If you constantly dread going home because your significant other is there, there’s a problem. Maybe it’s something you already know about, everyone has an argument or just needs some alone time.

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When that yearning to be alone becomes an insatiable obsession over the course of months and years, it’s time to realize you’re not the exception to the rule.

You’re unhappy in your relationship, and you need to take a look in the mirror and do whatever it takes to make yourself smile.

2. You aren’t comfortable being yourself.

Remember all those things you discovered about yourself when you first got together? The way your partner made you feel when you met that made you fall in love with him or her in the first place.

If they don’t make you feel that way anymore, it’s not the end of the world. If your partner makes you uncomfortable about being you, then her or she is only dragging you down. It’s up to you to decide how to handle that.

You need to be comfortable with who you are. This means being comfortable in your skin and with the way you walk, talk, look, breath, move, and all the other things that make you uniquely you.

If the person who supposedly loves you doesn’t make you feel good about yourself, know that you can do better. They’re not even one in a billion.

3. You can’t stop snooping.

Mutual trust is necessary in any relationship. The only way to get that trust is with respect.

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I can find you anywhere online, no matter how private and secure you think you are. The odds of you having a password I can’t crack are slim. If we’ve met in person, I could install a remote key logger on your device without even touching it.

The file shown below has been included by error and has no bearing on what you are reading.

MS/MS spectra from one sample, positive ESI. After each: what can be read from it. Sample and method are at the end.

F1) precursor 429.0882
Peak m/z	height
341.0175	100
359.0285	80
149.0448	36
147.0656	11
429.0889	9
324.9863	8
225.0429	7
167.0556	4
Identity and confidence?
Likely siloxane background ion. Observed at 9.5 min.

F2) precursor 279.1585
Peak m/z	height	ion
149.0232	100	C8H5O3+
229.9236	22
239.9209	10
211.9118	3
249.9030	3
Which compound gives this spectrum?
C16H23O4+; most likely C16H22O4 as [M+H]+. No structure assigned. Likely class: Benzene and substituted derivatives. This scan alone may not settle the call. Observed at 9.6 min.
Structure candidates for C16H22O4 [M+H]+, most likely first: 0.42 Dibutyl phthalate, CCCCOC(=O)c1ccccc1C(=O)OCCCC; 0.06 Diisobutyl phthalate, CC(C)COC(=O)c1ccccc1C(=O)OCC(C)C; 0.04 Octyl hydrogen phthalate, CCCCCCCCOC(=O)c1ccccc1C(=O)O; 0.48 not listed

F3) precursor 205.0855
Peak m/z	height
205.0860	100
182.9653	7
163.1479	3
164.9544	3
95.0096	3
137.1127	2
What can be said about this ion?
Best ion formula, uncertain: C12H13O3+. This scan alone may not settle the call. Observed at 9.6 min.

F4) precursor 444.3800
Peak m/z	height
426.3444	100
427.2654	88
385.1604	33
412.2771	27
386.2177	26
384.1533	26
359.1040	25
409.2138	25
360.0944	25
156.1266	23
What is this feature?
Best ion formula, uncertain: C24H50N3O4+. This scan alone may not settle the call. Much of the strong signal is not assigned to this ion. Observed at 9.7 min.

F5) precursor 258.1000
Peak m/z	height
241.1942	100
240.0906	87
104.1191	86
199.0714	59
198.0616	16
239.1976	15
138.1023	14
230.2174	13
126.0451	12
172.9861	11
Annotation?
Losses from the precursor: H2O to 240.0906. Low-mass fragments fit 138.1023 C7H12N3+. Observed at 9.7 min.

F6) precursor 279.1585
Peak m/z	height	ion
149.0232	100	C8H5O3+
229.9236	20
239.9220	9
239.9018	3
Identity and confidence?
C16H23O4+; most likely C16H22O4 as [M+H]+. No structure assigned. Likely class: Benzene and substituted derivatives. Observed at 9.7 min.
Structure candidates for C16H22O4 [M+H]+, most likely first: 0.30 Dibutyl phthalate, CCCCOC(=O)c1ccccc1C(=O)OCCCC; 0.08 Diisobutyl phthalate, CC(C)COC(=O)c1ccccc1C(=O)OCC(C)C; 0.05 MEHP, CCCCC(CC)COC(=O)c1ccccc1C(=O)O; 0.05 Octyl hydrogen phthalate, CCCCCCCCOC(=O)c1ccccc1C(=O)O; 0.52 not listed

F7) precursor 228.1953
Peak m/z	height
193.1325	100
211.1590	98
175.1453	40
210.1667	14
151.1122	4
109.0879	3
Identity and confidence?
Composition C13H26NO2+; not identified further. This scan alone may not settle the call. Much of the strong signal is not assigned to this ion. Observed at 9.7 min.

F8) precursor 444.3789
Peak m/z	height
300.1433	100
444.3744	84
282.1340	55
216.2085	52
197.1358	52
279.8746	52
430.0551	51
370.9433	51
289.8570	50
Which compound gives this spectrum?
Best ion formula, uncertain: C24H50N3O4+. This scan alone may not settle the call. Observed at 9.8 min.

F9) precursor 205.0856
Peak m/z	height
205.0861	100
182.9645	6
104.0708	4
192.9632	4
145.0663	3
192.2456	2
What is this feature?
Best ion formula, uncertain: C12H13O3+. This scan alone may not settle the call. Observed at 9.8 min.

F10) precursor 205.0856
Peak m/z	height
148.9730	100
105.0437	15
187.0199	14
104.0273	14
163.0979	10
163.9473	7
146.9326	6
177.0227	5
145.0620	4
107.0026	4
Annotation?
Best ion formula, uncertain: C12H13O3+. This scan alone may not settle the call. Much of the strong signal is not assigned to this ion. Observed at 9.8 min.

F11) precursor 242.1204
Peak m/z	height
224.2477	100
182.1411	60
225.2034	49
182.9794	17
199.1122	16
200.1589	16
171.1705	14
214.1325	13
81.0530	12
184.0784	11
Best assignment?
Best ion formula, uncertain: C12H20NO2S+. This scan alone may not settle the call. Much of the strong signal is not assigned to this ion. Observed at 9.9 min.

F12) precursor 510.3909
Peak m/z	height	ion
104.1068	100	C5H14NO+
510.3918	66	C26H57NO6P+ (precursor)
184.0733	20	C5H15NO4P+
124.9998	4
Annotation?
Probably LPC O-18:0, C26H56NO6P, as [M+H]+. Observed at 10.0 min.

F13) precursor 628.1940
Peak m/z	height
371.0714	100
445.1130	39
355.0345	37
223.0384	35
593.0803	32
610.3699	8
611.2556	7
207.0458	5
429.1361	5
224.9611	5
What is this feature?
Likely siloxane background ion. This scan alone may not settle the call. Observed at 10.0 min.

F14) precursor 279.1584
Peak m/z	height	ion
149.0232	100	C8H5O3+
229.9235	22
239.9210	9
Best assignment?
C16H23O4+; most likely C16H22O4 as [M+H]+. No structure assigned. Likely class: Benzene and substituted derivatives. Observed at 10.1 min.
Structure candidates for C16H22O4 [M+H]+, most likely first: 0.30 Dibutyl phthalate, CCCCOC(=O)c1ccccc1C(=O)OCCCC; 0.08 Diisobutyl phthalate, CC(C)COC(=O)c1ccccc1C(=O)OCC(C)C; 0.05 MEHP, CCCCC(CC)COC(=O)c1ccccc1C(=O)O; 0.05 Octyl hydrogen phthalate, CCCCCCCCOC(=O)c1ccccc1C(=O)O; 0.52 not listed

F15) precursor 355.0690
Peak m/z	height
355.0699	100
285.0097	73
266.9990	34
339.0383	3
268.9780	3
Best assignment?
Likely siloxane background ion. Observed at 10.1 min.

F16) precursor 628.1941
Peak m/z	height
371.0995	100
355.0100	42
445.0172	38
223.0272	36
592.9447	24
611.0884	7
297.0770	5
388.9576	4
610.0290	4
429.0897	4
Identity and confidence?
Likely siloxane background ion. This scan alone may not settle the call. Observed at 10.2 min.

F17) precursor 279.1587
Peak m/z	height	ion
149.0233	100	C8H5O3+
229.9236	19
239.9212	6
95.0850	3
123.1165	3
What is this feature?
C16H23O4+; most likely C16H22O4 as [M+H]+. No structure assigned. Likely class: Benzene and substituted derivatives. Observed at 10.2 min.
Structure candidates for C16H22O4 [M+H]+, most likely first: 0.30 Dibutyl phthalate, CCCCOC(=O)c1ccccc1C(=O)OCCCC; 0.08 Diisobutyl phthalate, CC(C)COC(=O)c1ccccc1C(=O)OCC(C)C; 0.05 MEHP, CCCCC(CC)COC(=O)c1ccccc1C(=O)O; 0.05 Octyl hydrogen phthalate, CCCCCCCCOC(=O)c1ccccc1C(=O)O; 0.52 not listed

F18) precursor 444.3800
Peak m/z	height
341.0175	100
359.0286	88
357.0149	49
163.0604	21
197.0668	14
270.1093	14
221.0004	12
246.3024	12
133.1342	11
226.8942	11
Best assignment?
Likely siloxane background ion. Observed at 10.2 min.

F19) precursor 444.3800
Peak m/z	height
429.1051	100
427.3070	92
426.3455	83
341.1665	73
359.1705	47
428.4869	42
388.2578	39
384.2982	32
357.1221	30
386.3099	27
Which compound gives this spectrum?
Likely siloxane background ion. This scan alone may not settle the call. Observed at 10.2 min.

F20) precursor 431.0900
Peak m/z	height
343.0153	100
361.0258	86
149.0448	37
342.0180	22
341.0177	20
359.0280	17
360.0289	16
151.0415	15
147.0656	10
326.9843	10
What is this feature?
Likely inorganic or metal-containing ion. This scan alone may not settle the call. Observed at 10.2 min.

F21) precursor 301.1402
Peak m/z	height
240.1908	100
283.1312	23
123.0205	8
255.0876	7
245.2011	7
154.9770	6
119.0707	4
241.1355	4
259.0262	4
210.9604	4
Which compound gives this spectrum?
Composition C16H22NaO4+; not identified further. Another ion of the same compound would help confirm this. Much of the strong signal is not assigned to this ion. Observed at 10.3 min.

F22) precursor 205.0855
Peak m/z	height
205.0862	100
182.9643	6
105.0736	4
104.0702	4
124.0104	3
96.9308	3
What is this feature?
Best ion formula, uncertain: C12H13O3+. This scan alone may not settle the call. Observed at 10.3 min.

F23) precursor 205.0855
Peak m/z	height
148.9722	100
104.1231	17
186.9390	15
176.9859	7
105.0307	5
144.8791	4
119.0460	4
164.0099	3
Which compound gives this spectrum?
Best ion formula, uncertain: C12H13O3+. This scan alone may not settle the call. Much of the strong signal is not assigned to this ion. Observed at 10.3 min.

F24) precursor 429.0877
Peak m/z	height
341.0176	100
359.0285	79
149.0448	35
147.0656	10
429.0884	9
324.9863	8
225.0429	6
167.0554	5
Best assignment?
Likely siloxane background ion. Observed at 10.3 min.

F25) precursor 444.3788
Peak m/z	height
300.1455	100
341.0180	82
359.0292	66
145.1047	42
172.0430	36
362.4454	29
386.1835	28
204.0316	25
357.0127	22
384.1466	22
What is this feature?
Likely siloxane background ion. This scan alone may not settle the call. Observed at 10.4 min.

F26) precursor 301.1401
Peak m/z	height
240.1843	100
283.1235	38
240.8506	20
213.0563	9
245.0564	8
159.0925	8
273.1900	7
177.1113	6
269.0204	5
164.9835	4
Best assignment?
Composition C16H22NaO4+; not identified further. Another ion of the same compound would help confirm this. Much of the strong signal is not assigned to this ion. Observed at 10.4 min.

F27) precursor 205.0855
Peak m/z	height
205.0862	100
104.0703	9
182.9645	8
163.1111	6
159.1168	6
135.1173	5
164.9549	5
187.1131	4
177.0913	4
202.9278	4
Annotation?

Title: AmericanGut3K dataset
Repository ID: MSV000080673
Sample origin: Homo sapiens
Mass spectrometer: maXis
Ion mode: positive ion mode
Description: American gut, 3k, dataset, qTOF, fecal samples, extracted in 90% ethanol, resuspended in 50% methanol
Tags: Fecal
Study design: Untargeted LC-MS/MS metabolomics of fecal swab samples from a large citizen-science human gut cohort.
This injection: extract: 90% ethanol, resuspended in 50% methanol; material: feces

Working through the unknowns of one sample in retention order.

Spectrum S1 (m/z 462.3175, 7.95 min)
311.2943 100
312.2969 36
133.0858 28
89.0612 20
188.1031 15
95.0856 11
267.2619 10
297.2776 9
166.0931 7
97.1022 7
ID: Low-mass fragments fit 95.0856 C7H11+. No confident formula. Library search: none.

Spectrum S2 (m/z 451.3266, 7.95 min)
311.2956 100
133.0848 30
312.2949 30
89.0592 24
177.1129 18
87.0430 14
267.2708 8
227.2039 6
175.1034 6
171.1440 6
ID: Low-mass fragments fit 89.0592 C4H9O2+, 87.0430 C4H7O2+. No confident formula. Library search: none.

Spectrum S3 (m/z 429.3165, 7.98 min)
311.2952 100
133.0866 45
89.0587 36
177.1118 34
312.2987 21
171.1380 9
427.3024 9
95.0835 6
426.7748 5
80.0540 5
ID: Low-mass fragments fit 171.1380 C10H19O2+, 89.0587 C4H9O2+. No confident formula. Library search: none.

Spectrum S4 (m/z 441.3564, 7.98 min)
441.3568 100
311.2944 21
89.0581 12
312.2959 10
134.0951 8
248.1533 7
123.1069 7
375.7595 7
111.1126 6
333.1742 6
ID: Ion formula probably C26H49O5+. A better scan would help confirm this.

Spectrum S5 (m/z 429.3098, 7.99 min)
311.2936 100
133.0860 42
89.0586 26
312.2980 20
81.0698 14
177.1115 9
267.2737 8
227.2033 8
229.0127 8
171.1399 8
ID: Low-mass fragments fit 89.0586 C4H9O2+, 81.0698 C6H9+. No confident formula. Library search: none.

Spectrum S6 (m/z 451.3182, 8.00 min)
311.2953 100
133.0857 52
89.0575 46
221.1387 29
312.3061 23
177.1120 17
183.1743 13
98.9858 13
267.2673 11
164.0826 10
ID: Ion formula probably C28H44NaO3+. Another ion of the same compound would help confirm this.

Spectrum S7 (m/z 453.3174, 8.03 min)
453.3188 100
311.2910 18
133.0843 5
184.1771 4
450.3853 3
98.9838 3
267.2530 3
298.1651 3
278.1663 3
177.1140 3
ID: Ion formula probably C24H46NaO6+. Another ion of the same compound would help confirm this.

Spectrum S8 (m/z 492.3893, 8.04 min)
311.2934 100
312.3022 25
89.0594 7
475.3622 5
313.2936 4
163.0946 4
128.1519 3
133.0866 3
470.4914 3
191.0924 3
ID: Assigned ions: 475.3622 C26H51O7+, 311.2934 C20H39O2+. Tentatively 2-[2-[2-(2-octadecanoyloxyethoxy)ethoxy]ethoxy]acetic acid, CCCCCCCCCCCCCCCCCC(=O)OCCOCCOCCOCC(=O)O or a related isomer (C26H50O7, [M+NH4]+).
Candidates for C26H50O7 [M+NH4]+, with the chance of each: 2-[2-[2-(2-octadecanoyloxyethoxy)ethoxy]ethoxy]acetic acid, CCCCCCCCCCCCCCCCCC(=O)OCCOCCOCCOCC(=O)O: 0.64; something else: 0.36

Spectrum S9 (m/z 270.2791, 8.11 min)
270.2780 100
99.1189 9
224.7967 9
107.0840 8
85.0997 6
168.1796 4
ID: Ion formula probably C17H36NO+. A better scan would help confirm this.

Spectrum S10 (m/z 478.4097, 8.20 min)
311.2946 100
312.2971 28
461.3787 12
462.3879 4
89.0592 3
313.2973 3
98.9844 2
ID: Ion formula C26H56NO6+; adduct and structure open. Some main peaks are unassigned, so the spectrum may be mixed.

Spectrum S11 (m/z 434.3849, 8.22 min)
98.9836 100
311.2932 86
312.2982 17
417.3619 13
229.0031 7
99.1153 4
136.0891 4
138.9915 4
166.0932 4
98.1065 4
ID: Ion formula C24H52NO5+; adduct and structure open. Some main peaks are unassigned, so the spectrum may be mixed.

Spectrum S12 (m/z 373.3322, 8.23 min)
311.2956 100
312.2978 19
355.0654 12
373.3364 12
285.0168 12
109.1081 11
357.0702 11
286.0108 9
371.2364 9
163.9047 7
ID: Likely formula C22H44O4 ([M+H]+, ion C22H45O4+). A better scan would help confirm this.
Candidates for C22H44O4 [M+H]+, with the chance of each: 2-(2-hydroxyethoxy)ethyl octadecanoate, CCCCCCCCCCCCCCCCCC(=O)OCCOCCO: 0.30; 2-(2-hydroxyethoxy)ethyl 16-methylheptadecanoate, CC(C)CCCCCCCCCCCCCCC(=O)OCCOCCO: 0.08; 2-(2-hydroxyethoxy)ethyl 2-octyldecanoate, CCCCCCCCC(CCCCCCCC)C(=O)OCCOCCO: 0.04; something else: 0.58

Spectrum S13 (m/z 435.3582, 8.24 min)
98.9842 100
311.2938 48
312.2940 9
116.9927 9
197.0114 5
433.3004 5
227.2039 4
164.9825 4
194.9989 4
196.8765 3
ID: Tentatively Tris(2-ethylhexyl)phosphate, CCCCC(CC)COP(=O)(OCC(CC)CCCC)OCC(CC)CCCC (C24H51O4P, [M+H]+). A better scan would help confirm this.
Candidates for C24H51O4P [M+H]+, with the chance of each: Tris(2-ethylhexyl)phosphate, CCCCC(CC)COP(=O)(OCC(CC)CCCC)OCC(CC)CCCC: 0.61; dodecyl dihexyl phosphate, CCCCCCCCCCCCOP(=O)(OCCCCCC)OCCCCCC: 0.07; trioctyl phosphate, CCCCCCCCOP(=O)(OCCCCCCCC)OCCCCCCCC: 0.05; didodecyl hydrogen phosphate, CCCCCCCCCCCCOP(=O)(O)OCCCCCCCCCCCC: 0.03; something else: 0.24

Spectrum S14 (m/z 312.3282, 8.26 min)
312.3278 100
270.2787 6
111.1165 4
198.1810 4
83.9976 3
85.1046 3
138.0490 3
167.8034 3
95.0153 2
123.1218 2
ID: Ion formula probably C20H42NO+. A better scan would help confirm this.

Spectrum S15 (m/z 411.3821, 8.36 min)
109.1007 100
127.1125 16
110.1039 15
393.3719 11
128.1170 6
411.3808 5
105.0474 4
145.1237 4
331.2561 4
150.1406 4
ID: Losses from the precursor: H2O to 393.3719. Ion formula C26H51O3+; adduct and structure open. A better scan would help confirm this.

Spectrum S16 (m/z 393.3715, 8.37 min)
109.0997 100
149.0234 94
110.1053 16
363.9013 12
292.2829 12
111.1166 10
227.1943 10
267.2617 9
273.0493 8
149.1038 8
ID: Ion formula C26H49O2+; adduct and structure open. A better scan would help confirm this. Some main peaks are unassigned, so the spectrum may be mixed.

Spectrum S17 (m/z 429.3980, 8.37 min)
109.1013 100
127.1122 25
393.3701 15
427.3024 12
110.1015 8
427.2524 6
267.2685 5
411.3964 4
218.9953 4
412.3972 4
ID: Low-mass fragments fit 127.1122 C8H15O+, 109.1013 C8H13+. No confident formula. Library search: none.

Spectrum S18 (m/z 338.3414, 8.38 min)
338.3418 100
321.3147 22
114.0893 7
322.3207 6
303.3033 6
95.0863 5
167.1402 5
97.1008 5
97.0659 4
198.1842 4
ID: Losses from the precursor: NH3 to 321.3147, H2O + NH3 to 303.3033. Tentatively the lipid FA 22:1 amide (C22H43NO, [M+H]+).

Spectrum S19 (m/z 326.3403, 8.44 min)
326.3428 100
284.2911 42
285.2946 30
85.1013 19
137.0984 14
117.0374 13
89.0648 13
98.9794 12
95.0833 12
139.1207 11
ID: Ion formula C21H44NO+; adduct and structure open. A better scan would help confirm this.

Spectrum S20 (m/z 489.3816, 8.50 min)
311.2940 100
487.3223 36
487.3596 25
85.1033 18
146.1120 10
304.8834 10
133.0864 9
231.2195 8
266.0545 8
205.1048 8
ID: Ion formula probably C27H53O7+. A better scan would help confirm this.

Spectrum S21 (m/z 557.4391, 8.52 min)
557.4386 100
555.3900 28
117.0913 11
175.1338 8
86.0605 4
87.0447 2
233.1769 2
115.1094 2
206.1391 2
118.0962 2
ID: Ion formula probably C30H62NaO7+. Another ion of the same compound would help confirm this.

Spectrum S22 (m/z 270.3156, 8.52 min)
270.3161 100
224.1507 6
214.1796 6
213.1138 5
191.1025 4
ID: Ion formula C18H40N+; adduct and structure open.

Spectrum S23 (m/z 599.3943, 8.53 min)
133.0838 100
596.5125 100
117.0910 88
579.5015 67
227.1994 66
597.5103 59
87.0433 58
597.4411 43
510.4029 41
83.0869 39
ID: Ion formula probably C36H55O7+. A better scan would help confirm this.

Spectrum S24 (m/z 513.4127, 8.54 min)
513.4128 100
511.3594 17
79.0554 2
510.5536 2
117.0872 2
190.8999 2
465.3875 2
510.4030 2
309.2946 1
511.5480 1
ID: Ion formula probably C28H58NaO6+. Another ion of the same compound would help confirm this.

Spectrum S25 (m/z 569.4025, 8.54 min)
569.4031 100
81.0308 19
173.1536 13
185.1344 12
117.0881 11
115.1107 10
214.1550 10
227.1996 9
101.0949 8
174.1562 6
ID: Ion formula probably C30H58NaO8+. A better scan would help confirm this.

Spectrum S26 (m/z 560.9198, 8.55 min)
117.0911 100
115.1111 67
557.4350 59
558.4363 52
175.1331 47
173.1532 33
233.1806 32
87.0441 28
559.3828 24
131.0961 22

Finding your information online hardly takes a clandestine organization. Any idiot with a Wi-Fi-enabled device can cyberstalk you. I’m just the only idiot in the village admitting it.

So now that we know everyone snoops, it’s time to address your personal habits. Governments snoop because they don’t trust us. If you’re snooping on your partner, it’s because you don’t trust them.

It’s ok to have doubts, and it’s perfectly normal to look into anything that looks weird, but keep in mind that data collection is only half of an investigation.

If you find yourself constantly snooping and questioning everything, clearly there’s a trust issue and the relationship likely needs to end.

4. You’re afraid of commitment.

If you’ve been dating longer than a year and you aren’t engaged, it’s never going to happen.

Commitment is important. People will come up with a million ways to describe why they can’t be committed.